3. Through the use of community notice boards we hope to end illegal postings on the front of our stores and street furniture. We have planned a campaign and outreach to the Latino clubs that encourage these illegal postings. We will invite them to use the bulletin boards which will serve as an information source for the community at large.
  4. To work with the Police and Sanitation to get their support as problems arise and to make them aware of existing problems and possible solutions.

This work is ongoing…constant and as it becomes more visible “they will come.”


  1. The BID is working to have the city correct the failing infrastructure including improper drainage, cracked sidewalks, handicapped ramps, sidewalks where meters, poles, water covers and bus shelters were poorly installed.
  2. The flooding is a major concern which we feel must be corrected in order to encourage property owners to invest in their buildings. Presently the burden of making capital improvements to the building is left to the business owner who rents. We want the building owners to realize the buildings must be maintained in order to retain good businesses which turn a profit and can in turn maintain high income rentals. The affect of new construction on the already stressed infrastructure is also a concern.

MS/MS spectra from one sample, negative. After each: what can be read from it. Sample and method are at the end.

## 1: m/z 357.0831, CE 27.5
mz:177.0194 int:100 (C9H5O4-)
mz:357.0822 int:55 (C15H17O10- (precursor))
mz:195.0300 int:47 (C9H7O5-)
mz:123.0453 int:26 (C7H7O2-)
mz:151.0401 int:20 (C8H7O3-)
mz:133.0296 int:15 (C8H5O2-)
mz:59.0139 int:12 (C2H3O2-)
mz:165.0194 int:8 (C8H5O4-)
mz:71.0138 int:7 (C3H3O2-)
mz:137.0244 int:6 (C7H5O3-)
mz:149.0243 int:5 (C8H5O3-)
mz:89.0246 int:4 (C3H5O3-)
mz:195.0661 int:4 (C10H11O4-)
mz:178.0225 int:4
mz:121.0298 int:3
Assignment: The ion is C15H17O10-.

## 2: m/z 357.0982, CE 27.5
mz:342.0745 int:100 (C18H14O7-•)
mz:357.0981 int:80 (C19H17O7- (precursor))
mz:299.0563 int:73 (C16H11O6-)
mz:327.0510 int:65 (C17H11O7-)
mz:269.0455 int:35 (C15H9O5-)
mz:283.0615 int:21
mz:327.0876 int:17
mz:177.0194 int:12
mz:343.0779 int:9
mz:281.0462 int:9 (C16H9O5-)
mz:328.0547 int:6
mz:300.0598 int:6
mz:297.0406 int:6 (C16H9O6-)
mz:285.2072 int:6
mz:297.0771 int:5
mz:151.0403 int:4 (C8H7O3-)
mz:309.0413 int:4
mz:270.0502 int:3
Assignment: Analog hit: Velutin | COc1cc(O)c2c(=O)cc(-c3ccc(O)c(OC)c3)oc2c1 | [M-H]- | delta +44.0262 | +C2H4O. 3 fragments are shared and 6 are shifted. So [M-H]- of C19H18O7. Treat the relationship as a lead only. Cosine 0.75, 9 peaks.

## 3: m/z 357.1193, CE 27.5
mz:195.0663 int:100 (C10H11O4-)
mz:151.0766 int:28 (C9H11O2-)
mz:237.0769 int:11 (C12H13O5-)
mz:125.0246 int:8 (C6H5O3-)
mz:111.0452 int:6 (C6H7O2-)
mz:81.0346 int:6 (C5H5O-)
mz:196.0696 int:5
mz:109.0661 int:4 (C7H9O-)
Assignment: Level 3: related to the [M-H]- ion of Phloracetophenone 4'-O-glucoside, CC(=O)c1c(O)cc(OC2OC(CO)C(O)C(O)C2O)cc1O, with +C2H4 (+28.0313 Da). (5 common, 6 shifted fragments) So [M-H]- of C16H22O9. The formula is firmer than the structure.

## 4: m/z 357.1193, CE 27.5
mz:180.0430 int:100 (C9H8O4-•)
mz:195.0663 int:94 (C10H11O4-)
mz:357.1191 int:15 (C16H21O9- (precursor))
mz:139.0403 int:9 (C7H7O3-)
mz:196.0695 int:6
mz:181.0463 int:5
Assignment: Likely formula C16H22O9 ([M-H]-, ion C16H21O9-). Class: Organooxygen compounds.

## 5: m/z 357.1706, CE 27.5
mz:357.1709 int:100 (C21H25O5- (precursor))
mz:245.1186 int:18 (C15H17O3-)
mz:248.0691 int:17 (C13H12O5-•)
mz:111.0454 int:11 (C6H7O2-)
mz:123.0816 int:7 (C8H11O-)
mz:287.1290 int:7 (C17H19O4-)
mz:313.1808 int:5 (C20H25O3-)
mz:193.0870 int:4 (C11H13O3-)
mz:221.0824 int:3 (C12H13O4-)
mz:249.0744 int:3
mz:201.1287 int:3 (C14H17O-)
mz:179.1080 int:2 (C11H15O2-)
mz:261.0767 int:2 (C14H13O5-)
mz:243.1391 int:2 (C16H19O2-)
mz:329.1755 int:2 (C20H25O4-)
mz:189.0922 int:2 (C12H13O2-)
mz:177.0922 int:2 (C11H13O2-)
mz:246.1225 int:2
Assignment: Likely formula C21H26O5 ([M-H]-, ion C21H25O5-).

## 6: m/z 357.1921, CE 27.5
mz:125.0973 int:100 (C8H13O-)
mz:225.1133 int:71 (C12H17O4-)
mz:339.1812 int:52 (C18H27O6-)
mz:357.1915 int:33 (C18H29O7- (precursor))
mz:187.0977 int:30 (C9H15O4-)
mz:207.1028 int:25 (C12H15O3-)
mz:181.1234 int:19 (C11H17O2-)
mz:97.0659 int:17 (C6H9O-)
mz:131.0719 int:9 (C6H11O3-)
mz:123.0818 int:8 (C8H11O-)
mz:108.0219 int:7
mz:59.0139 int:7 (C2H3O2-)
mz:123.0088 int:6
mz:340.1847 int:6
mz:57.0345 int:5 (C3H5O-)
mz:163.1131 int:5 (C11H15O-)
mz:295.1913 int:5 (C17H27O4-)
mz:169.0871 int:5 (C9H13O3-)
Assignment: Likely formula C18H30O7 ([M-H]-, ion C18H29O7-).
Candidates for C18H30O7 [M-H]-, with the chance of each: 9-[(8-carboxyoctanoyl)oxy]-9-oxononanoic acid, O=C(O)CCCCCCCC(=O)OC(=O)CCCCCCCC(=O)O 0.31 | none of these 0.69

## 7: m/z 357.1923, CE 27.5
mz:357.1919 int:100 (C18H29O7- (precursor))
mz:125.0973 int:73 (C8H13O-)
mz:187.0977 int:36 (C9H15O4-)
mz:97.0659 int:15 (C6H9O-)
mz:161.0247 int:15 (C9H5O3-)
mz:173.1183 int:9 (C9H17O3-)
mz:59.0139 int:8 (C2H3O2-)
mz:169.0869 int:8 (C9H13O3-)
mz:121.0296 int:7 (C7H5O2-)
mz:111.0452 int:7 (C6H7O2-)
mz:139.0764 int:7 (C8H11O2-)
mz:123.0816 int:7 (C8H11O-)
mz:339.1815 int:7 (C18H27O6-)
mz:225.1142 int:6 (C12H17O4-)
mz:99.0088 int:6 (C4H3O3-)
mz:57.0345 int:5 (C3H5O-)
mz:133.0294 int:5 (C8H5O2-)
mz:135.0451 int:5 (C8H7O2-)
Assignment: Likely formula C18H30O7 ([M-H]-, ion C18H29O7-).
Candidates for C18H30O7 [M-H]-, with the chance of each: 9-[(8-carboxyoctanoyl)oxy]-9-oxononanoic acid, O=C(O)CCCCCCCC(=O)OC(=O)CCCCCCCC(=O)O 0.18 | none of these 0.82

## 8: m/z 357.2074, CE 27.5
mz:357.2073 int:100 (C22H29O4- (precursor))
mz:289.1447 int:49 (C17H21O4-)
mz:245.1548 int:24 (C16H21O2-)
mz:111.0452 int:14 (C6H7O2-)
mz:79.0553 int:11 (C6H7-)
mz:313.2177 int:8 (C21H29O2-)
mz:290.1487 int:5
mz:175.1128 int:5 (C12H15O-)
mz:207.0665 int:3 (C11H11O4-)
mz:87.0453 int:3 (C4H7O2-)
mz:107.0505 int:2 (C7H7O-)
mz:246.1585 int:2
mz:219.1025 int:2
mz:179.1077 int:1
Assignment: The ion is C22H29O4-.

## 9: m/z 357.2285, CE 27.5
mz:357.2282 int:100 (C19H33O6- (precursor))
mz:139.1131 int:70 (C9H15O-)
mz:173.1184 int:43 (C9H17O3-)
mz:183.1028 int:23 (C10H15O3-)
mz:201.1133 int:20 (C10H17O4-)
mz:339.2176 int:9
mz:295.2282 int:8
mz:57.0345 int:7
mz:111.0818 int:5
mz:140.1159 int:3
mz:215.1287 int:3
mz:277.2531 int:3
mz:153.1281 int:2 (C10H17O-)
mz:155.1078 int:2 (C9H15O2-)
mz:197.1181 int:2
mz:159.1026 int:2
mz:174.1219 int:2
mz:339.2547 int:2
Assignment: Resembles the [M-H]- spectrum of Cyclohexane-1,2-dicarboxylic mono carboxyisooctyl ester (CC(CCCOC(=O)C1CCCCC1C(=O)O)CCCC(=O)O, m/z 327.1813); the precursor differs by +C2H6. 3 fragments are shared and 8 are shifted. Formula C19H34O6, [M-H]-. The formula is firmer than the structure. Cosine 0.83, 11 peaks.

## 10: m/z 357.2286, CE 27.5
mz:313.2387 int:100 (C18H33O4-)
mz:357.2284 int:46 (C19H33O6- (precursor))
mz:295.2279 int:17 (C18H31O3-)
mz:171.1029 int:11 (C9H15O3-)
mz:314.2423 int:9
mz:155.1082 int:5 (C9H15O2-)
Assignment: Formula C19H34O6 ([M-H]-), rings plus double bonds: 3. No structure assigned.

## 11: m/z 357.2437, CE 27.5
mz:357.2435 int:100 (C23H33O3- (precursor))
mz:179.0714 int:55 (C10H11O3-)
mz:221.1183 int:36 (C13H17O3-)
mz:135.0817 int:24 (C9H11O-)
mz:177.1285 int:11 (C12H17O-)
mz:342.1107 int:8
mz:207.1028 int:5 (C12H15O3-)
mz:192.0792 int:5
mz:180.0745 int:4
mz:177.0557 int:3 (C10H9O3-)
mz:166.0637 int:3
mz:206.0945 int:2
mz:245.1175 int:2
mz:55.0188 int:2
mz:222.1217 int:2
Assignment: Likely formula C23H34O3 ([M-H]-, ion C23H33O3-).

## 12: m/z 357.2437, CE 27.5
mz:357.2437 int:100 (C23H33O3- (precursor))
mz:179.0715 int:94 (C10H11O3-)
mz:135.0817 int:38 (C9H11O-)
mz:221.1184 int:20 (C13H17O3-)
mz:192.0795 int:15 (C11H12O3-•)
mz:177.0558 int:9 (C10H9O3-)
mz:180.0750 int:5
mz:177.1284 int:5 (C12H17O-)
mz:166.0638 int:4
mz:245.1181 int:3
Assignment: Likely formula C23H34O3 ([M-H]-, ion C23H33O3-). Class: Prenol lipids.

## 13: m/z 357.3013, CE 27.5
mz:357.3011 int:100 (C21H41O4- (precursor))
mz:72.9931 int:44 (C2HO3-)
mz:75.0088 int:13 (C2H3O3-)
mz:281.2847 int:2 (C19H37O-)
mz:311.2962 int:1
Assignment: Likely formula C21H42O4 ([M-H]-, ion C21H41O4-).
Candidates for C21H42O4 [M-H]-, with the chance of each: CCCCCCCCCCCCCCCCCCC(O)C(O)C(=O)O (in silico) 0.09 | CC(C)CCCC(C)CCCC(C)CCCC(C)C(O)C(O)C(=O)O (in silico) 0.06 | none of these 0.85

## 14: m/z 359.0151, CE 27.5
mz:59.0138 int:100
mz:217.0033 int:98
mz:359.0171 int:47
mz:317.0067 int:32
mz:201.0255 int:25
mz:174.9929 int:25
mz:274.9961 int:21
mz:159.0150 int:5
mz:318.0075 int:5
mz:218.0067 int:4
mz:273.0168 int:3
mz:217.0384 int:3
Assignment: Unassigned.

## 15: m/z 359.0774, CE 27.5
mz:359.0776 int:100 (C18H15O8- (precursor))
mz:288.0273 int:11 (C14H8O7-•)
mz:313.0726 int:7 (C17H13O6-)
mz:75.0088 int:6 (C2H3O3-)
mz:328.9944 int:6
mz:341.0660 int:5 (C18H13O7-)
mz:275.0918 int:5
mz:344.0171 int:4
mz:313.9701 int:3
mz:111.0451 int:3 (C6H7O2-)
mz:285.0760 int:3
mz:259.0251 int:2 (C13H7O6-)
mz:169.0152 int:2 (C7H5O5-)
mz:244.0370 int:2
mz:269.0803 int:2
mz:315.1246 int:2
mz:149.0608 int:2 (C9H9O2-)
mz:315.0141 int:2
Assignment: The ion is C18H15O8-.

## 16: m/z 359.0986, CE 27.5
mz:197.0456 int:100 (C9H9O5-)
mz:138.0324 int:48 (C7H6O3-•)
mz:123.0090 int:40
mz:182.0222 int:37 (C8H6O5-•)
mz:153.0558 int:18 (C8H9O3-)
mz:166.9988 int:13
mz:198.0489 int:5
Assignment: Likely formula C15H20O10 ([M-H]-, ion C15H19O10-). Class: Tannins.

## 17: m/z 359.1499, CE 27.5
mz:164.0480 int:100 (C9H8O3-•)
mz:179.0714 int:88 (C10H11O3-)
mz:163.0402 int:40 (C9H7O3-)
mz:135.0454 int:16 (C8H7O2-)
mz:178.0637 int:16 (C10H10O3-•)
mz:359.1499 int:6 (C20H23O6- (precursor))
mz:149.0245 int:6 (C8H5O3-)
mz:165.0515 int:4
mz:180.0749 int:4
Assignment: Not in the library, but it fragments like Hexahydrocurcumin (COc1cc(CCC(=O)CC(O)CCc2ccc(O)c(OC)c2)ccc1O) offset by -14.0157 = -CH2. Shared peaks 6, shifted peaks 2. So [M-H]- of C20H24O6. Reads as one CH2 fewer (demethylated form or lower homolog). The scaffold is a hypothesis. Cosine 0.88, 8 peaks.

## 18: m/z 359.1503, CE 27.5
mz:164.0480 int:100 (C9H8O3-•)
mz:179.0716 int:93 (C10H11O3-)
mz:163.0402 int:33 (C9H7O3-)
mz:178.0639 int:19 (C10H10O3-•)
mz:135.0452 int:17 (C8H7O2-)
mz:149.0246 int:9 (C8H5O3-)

1. Besides funding from our annual assessment, we are seeking grant money and continue to apply for funds for needed improvements.
  2. Additional funds could create seed money for merchants/property owners who wish to improve their storefronts, not to correct existing violations.
  3. To meet the changing needs of the new customer base moving into the area, the store fronts need to be changed.
  4. Merchants must meet with consultants to understand how they can either change or adjust their merchandise to be successful with the changes being experienced in this area.
  5. The BID will also work with local colleges to do surveys and outreach to make this happen.
  6. Our vision, a new look for our new and existing customer base.

What is needed to obtain these goals?

  1. Funding and support by our local, state and federal elected representatives and city officials.
  2. Having property owners take a more proactive stand on the retail area
  3. Having the merchants commit to these goals
  4. Having the support of the city’s Economic Development and be included in their plan